I do hope that upcoming work at SAV1 West will allow us to contextualise the group of cattle figurines in more detail and to confirm their date as New Kingdom. With future finds, we will then be able to continue thinking about the symbolic value and function of these simple but very appealing representations of important animals.



Emery and Kirwan 1935 = W. B. Emery and L.P. Kirwan, The Excavations and Survey between Wadi es-Sebua and Adindan 1929-1931, 2 vols., SAE, Mission archéologique de Nubie 1929-1934, Cairo 1935.

Smith 2003 = St. T. Smith, Wretched Kush. Ethnic identities and boundaries in Egypt’s Nubian Empire, London and New York.

Landscape archaeology and environmental remains at Sai

Simply a perfect start into the New Year – we arrived safely yesterday on Sai Island, early enough to enjoy the beautiful sunset!

IMG_1241Today we got settled and are currently preparing everything to start excavating on Saturday. With the beginning of 2014, I have furthermore the pleasure to welcome two new team members of AcrossBorders, both of them will also join us in a few days on the island.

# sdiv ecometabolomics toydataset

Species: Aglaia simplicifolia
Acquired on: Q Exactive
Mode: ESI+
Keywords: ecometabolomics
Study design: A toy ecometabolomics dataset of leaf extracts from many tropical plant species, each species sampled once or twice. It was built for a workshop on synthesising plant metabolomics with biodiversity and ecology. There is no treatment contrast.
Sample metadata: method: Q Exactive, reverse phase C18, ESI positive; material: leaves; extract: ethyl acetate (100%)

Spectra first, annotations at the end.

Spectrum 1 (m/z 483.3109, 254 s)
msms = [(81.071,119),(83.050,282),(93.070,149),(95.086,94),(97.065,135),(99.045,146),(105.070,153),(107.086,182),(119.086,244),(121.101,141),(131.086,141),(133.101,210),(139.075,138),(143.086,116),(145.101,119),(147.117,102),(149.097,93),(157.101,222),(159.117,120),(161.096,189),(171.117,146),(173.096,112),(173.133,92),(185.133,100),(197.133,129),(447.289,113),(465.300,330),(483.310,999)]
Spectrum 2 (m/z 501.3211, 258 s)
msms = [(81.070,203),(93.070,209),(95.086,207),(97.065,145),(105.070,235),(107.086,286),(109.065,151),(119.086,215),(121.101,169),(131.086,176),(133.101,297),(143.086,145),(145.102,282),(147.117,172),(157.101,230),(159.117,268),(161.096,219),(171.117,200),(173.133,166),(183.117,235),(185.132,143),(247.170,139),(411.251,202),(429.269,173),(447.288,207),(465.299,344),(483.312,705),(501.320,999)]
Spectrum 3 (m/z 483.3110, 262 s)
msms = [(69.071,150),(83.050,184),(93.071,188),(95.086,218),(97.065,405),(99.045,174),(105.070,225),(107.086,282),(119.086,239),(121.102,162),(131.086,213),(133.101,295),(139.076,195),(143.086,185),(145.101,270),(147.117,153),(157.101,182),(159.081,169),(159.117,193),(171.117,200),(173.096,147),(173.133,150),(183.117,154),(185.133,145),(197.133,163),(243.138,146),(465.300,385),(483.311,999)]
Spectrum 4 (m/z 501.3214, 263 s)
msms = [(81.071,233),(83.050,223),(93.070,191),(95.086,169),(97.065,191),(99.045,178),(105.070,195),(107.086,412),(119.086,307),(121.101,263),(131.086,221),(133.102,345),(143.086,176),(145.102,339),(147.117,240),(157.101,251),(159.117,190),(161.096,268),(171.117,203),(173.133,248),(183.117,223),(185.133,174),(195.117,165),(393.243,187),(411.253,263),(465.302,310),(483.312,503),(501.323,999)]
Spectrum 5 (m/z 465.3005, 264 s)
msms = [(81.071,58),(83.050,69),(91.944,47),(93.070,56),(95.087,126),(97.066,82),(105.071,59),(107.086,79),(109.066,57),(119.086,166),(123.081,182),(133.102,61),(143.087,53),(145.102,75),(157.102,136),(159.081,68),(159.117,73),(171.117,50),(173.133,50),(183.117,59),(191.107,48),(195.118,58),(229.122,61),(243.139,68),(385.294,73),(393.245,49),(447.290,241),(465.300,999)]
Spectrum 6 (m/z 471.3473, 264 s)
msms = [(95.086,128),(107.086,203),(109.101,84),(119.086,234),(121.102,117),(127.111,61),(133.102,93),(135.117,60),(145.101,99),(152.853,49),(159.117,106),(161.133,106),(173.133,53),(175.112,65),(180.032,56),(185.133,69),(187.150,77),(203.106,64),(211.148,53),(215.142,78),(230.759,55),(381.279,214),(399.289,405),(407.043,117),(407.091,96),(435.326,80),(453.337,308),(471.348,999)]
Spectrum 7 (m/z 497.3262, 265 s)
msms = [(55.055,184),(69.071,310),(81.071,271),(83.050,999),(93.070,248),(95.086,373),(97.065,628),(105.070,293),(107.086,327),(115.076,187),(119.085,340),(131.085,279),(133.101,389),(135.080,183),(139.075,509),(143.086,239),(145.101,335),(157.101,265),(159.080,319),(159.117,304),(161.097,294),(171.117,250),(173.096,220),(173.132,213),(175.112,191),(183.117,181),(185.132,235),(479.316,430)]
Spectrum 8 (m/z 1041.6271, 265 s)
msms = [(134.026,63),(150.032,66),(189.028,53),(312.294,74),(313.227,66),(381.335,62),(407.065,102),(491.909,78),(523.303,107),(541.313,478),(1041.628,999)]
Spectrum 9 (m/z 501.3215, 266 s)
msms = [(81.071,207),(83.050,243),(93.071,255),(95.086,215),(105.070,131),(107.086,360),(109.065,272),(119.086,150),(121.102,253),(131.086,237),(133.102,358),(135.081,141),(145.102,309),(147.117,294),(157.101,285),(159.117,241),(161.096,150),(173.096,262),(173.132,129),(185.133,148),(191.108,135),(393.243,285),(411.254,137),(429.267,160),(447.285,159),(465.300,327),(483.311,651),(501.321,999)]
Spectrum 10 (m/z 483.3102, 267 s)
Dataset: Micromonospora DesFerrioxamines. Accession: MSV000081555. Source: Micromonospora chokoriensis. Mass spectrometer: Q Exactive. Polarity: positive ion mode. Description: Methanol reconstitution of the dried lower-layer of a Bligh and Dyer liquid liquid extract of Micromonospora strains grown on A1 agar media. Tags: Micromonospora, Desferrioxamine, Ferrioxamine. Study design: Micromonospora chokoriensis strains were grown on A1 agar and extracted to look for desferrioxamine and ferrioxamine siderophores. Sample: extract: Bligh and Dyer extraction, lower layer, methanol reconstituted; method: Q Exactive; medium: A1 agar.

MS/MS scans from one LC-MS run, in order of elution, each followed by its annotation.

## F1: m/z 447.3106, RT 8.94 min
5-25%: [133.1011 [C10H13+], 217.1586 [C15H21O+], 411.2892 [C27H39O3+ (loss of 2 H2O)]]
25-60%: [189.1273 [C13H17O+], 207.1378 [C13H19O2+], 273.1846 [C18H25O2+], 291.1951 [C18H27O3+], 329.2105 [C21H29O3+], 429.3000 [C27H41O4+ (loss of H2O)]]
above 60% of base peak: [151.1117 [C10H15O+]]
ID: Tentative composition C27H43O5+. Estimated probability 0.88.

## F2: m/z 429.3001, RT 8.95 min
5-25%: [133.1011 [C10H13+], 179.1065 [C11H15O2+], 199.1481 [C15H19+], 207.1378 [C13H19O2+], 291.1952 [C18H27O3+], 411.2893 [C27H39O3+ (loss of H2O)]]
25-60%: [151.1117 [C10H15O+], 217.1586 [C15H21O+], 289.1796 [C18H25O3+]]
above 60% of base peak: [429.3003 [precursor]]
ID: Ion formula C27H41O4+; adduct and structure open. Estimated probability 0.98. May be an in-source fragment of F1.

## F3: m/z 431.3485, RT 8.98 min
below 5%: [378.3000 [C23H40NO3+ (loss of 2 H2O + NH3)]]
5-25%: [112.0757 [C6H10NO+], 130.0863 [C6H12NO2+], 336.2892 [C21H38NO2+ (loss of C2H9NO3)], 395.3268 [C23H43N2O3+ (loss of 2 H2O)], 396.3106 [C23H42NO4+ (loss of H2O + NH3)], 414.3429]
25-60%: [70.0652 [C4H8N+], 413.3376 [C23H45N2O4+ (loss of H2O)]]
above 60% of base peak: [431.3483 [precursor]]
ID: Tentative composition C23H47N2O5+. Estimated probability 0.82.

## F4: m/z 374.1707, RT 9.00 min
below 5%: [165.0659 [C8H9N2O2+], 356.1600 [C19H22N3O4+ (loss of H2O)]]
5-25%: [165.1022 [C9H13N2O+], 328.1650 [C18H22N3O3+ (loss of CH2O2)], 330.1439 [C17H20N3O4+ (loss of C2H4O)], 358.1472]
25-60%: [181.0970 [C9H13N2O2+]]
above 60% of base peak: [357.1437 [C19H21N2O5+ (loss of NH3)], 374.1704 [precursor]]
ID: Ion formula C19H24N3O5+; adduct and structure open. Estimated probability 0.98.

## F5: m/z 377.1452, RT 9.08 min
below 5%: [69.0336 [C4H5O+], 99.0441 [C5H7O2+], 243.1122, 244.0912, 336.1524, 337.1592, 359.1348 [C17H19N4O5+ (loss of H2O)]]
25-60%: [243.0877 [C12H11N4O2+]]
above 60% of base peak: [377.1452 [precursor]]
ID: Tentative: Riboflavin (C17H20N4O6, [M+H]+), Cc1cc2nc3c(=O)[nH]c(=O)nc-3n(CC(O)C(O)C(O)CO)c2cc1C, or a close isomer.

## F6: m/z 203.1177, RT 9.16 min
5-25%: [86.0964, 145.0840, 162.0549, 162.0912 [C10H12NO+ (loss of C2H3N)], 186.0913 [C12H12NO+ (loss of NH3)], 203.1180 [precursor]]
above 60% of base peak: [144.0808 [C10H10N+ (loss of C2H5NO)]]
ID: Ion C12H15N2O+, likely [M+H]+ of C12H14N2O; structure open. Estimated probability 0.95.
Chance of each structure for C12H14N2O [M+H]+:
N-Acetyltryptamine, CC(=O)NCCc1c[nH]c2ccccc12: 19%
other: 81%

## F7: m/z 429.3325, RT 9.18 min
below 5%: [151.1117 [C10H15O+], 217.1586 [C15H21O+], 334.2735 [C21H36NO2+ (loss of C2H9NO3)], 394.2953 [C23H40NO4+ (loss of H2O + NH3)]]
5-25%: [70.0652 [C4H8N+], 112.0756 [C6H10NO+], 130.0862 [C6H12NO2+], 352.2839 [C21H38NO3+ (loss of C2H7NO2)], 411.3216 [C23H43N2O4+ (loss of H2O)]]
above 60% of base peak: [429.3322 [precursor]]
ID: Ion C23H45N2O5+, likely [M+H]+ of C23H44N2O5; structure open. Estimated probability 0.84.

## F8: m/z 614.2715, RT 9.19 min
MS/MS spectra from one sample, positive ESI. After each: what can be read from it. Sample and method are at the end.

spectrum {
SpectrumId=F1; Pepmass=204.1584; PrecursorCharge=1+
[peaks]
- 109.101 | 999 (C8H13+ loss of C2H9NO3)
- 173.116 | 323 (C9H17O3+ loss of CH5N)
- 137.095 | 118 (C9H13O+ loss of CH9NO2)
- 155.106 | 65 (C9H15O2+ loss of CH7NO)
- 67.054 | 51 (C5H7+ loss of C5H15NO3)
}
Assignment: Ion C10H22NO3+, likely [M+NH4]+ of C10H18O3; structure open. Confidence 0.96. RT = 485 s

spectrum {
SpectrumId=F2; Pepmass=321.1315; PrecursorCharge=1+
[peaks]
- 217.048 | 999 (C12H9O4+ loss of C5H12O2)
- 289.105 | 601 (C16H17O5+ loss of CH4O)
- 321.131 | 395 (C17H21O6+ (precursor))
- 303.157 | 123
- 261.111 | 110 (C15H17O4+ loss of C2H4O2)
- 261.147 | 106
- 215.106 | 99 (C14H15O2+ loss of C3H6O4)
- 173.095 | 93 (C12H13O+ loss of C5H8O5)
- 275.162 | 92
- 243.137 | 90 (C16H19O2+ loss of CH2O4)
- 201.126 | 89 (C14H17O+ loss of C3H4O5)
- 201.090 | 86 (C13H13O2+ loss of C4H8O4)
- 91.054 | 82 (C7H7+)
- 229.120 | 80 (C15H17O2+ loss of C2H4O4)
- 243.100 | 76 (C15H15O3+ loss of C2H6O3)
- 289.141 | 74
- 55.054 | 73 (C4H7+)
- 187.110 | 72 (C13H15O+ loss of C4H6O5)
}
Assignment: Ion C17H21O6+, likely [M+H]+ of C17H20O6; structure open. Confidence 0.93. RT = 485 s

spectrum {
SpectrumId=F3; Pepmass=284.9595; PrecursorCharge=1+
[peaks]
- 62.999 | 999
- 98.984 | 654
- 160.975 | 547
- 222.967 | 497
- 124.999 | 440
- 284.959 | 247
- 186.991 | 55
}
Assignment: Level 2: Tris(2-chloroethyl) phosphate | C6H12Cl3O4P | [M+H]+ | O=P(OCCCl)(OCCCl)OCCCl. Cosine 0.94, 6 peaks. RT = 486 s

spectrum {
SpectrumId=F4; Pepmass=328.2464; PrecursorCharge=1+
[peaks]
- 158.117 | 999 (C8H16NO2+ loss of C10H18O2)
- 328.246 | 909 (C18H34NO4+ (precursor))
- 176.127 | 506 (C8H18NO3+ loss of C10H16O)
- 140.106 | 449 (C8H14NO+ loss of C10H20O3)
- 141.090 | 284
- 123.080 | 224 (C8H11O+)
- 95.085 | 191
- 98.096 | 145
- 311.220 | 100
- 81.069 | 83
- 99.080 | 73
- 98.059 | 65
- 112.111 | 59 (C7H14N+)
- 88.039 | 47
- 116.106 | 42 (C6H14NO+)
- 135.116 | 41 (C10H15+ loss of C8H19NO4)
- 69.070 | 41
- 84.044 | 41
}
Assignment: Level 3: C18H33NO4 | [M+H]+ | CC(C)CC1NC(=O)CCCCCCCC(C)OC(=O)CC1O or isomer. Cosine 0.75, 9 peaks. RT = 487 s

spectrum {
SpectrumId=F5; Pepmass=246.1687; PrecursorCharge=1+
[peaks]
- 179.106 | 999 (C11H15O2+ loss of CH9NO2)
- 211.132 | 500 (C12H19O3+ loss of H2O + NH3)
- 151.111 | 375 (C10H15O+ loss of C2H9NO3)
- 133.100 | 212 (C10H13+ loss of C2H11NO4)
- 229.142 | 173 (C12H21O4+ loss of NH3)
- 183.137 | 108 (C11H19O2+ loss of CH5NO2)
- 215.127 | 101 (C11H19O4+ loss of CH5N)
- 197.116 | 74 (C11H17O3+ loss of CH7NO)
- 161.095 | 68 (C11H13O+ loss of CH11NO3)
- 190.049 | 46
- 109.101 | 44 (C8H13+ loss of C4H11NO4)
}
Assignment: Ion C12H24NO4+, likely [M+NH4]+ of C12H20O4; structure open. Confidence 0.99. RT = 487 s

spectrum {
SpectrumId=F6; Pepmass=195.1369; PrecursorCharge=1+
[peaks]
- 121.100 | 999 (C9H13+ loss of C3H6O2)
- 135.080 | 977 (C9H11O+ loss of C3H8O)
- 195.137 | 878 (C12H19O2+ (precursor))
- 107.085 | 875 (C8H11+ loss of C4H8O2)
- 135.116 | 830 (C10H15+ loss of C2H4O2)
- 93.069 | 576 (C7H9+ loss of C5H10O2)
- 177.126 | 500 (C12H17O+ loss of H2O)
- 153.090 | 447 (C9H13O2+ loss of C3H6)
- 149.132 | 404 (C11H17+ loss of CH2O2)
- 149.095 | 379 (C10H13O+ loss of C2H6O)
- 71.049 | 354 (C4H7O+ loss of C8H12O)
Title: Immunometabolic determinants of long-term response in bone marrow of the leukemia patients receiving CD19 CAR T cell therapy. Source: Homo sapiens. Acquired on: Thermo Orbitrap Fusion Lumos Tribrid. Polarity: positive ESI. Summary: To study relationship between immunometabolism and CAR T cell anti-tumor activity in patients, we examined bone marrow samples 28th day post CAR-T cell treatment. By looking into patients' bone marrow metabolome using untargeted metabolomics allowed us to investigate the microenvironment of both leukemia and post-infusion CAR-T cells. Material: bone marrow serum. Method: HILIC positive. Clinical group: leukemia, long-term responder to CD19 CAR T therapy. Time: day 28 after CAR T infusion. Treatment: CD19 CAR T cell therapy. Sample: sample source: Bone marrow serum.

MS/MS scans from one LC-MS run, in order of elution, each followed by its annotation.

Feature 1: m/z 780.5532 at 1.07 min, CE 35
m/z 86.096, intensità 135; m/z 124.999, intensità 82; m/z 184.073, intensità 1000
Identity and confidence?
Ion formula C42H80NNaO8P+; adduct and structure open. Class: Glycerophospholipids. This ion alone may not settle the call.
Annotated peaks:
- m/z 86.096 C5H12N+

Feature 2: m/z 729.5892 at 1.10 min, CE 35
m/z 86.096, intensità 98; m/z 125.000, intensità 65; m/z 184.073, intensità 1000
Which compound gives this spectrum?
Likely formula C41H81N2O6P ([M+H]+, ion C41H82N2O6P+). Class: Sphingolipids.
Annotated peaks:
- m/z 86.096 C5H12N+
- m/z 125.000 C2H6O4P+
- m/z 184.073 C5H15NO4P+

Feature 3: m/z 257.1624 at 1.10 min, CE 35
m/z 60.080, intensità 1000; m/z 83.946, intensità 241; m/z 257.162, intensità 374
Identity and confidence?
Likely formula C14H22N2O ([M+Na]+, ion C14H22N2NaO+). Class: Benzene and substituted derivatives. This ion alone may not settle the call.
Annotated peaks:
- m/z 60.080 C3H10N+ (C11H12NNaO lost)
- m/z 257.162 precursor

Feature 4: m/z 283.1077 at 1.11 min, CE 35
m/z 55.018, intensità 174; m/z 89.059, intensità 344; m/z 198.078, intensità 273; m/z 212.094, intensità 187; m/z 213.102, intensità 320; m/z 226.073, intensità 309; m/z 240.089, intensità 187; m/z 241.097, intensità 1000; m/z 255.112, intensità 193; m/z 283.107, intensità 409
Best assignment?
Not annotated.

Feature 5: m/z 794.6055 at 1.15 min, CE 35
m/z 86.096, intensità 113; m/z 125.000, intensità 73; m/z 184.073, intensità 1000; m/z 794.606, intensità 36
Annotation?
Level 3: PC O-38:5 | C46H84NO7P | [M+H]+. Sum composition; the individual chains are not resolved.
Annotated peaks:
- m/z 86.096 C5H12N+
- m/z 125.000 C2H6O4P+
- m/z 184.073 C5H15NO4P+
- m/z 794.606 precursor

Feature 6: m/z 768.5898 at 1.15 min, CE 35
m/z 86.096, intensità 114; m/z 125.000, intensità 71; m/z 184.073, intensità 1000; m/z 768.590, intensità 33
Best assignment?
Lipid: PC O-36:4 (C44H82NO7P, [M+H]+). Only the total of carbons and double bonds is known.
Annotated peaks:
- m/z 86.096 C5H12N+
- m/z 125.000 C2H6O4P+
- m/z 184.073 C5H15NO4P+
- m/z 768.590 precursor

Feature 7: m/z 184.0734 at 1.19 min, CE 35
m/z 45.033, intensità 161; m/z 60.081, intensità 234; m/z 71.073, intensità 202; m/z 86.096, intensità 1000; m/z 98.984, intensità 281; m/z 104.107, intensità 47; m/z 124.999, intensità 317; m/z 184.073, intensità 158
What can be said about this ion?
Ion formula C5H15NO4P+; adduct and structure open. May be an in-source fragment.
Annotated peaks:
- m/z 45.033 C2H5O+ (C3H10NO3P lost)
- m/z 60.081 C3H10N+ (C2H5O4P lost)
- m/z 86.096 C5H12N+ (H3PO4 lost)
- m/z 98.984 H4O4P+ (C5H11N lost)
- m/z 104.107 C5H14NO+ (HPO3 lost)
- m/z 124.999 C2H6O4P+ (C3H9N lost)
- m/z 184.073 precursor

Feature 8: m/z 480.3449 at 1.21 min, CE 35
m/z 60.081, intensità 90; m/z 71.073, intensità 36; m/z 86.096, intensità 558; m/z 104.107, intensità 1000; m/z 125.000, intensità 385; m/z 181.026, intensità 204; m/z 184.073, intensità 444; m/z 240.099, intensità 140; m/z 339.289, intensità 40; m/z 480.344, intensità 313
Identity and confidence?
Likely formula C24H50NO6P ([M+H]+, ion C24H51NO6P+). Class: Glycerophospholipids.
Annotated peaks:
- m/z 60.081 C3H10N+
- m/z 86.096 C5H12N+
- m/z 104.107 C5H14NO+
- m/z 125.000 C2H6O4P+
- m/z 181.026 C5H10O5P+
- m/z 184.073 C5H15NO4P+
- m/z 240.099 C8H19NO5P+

Erich Draganits studied Geology and Prehistoric Archaeology at the University of Vienna. Within the Earth Sciences he is specialized in clastic sedimentology, deformation of sediments, landscape evolution and Earth surface processes. Based on his expertise and interest in interdisciplinary research he carries out geoarchaeological studies at numerous archaeological excavations including diverse sites, periods and countries like Austria, Italy, Greece, India, Turkey and now also Sudan.

This January, Erich will conduct a first geoarchaeological survey (including drilling and test pits) on Sai – investigating the harbour situation, geological formations, sandstone quarries and more. He will closely cooperate with Konstantina Saliari and also Giulia d’Ercole who is investigating the clay deposits of the island related to her research on the local pottery production.